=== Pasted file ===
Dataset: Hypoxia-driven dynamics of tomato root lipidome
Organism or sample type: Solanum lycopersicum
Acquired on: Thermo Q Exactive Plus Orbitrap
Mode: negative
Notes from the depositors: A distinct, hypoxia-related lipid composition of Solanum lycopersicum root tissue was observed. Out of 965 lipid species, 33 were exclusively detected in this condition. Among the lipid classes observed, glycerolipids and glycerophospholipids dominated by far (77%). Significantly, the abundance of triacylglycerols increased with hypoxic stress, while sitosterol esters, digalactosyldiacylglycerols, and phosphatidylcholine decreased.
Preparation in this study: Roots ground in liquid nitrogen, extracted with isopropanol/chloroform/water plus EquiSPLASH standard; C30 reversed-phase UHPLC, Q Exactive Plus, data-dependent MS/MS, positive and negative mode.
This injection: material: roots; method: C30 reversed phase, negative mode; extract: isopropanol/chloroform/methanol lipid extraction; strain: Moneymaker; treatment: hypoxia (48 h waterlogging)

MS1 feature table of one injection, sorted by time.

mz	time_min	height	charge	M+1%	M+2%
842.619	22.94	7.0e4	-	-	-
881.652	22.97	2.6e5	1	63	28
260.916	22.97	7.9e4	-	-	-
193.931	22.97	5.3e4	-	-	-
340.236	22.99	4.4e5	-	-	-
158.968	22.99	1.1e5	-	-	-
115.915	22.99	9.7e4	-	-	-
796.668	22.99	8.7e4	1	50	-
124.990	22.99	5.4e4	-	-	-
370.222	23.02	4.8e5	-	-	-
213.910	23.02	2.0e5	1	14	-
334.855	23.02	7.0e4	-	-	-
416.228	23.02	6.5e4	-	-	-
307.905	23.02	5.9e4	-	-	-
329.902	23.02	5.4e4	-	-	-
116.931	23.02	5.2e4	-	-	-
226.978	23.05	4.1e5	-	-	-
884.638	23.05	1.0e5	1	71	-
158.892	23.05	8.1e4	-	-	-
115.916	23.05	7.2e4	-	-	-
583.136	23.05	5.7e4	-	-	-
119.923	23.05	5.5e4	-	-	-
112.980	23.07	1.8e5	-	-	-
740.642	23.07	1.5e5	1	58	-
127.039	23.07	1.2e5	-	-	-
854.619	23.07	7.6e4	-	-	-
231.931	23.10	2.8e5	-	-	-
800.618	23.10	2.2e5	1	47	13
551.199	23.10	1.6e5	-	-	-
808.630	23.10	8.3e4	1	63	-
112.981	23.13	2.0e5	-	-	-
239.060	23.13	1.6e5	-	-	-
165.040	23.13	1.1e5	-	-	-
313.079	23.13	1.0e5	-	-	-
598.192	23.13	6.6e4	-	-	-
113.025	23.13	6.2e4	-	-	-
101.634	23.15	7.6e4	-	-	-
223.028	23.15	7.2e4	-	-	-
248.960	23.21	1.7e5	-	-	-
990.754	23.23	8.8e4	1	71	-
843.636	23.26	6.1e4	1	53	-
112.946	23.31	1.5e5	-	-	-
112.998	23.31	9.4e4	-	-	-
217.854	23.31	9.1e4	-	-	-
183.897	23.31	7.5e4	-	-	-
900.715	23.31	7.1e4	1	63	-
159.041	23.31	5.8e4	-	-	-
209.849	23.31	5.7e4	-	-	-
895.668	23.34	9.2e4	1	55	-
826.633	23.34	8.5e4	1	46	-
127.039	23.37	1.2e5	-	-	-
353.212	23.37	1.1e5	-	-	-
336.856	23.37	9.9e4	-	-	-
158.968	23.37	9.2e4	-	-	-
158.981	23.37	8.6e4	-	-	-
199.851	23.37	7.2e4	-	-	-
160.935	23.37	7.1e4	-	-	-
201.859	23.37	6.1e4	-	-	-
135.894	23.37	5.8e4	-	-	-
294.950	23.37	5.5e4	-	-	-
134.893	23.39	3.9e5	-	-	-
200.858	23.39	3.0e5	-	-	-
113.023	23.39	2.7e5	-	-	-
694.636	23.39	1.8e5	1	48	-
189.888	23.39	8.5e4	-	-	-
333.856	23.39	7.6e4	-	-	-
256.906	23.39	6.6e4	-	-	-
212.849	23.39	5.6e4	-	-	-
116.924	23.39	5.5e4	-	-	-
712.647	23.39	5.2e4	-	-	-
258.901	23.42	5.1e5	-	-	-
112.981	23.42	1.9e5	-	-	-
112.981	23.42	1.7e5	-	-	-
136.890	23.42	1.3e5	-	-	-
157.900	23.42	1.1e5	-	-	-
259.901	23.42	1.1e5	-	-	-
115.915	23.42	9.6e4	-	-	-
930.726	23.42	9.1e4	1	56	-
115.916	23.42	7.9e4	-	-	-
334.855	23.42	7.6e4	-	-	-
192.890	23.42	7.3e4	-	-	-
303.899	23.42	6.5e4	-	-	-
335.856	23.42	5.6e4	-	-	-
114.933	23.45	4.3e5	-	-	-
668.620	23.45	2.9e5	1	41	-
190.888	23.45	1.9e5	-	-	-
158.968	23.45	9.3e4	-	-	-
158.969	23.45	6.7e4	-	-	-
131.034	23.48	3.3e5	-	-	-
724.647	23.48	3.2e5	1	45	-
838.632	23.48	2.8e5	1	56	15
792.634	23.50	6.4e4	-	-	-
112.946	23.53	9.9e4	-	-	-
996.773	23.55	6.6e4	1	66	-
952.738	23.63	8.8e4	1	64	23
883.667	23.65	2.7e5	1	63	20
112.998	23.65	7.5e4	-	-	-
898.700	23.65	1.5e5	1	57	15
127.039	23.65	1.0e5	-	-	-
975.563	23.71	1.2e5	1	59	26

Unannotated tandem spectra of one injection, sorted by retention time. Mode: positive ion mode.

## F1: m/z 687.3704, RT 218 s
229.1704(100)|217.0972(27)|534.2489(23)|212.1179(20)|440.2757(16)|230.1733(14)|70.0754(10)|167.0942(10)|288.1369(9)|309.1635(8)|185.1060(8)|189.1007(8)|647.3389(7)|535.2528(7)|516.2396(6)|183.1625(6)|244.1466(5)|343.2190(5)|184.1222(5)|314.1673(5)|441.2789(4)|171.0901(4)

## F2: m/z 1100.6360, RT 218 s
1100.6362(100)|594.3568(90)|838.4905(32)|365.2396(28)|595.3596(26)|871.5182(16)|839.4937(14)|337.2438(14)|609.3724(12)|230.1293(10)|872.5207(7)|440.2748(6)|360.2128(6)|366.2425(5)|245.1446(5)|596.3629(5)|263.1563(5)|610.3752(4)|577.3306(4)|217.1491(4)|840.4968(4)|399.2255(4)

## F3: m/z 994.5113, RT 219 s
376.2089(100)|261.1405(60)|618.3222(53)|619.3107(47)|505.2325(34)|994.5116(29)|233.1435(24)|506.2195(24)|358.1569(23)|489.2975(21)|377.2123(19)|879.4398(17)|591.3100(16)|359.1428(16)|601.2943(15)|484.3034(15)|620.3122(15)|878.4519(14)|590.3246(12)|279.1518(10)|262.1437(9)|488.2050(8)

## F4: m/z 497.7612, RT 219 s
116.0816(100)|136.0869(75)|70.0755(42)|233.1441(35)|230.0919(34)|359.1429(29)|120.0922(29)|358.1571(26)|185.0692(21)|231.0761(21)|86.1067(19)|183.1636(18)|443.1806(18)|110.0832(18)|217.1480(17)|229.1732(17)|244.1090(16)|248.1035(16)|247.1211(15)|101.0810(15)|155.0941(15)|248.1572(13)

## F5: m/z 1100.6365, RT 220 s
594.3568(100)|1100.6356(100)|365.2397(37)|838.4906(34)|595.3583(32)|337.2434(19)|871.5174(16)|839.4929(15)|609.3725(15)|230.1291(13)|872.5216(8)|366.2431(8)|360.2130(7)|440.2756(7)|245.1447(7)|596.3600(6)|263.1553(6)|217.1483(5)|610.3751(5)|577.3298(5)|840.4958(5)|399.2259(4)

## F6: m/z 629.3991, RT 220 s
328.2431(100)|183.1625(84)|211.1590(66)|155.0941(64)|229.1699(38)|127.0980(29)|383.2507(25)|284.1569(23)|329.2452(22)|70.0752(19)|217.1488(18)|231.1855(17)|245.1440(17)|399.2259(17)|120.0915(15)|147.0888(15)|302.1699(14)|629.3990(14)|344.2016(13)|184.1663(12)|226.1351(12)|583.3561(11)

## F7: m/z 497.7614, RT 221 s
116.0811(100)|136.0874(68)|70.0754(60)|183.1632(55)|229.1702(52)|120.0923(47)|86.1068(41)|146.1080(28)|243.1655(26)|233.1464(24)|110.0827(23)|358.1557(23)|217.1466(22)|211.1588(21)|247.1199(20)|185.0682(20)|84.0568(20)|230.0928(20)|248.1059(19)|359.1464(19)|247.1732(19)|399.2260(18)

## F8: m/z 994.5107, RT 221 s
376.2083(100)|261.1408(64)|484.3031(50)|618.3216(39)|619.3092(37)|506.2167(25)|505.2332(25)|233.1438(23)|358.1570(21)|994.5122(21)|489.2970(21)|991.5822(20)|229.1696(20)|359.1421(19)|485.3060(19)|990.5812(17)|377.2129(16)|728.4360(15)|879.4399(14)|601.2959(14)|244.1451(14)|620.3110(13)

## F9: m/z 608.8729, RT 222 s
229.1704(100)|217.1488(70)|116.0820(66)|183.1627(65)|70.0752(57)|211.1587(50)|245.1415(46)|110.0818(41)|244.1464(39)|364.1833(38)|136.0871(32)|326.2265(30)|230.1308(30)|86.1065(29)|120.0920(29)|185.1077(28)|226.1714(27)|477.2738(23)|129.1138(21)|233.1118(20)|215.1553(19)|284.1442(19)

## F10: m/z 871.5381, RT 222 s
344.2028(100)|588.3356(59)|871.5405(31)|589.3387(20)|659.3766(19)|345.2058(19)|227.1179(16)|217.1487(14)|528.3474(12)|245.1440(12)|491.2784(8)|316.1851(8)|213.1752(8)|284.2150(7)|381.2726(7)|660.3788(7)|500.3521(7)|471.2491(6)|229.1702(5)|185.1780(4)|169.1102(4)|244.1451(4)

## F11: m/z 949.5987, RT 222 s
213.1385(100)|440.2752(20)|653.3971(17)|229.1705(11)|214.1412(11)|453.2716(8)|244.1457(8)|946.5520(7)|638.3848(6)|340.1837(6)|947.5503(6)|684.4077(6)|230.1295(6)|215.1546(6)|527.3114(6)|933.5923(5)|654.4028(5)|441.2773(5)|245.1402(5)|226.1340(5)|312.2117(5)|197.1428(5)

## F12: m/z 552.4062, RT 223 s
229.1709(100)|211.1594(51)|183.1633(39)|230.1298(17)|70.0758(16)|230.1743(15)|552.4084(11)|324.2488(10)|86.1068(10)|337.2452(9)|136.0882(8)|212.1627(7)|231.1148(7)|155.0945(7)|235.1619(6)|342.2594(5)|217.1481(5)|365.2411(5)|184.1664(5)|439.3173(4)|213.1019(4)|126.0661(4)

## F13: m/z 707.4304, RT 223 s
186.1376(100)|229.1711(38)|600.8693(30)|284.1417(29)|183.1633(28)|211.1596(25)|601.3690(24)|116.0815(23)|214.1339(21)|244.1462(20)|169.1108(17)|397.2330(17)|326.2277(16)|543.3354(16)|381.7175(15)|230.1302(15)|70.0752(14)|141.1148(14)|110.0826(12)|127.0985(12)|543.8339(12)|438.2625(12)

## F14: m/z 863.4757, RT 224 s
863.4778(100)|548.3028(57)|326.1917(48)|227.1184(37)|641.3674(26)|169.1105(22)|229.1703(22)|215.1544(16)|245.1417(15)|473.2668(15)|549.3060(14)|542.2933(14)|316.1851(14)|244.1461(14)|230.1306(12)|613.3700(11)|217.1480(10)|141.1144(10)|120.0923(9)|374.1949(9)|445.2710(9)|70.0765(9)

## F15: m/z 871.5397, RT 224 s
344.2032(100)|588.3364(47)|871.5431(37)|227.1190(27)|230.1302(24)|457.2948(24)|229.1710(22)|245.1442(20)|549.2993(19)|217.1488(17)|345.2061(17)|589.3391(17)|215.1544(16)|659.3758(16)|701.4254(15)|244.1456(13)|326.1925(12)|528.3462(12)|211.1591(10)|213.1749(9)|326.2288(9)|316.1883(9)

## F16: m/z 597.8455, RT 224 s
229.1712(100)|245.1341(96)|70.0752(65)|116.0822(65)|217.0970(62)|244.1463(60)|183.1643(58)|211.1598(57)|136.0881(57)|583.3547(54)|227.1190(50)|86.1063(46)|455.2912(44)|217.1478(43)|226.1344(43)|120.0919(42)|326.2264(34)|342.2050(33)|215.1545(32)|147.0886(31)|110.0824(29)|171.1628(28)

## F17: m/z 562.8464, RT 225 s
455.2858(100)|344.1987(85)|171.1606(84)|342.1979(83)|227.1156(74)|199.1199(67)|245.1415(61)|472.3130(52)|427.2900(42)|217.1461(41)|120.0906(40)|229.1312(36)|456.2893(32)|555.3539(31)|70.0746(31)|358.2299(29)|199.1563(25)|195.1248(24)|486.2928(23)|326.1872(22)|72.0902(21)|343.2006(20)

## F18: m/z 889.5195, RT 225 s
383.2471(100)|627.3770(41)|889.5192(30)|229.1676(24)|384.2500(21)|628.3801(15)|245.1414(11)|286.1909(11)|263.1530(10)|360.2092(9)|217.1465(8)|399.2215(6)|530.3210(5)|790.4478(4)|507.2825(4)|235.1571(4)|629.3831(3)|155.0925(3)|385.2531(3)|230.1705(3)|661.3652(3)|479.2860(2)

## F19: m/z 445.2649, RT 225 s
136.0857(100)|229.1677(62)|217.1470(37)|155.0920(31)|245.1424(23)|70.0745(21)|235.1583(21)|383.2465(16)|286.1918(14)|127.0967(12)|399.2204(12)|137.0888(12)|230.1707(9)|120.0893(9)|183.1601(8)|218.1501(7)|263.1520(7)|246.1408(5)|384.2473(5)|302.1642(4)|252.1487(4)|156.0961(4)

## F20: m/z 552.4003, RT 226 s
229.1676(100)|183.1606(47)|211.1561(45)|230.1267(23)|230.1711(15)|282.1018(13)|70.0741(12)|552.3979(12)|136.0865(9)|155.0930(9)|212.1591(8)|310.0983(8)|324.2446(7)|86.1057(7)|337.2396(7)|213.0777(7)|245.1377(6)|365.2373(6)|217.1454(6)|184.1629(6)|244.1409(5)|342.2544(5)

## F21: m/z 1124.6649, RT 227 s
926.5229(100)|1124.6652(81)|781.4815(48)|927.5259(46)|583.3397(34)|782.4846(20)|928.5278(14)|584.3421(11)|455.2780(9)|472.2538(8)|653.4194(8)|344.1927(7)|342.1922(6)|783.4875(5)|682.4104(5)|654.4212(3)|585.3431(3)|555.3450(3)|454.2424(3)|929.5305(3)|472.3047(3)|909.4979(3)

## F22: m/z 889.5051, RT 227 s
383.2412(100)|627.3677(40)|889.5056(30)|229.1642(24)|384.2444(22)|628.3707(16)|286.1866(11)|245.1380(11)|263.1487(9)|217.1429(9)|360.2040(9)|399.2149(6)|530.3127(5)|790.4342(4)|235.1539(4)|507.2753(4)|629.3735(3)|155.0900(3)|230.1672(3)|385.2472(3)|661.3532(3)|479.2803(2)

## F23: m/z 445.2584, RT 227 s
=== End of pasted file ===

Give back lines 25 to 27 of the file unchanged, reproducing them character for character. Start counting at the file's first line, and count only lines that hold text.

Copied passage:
116.931	23.02	5.2e4	-	-	-
226.978	23.05	4.1e5	-	-	-
884.638	23.05	1.0e5	1	71	-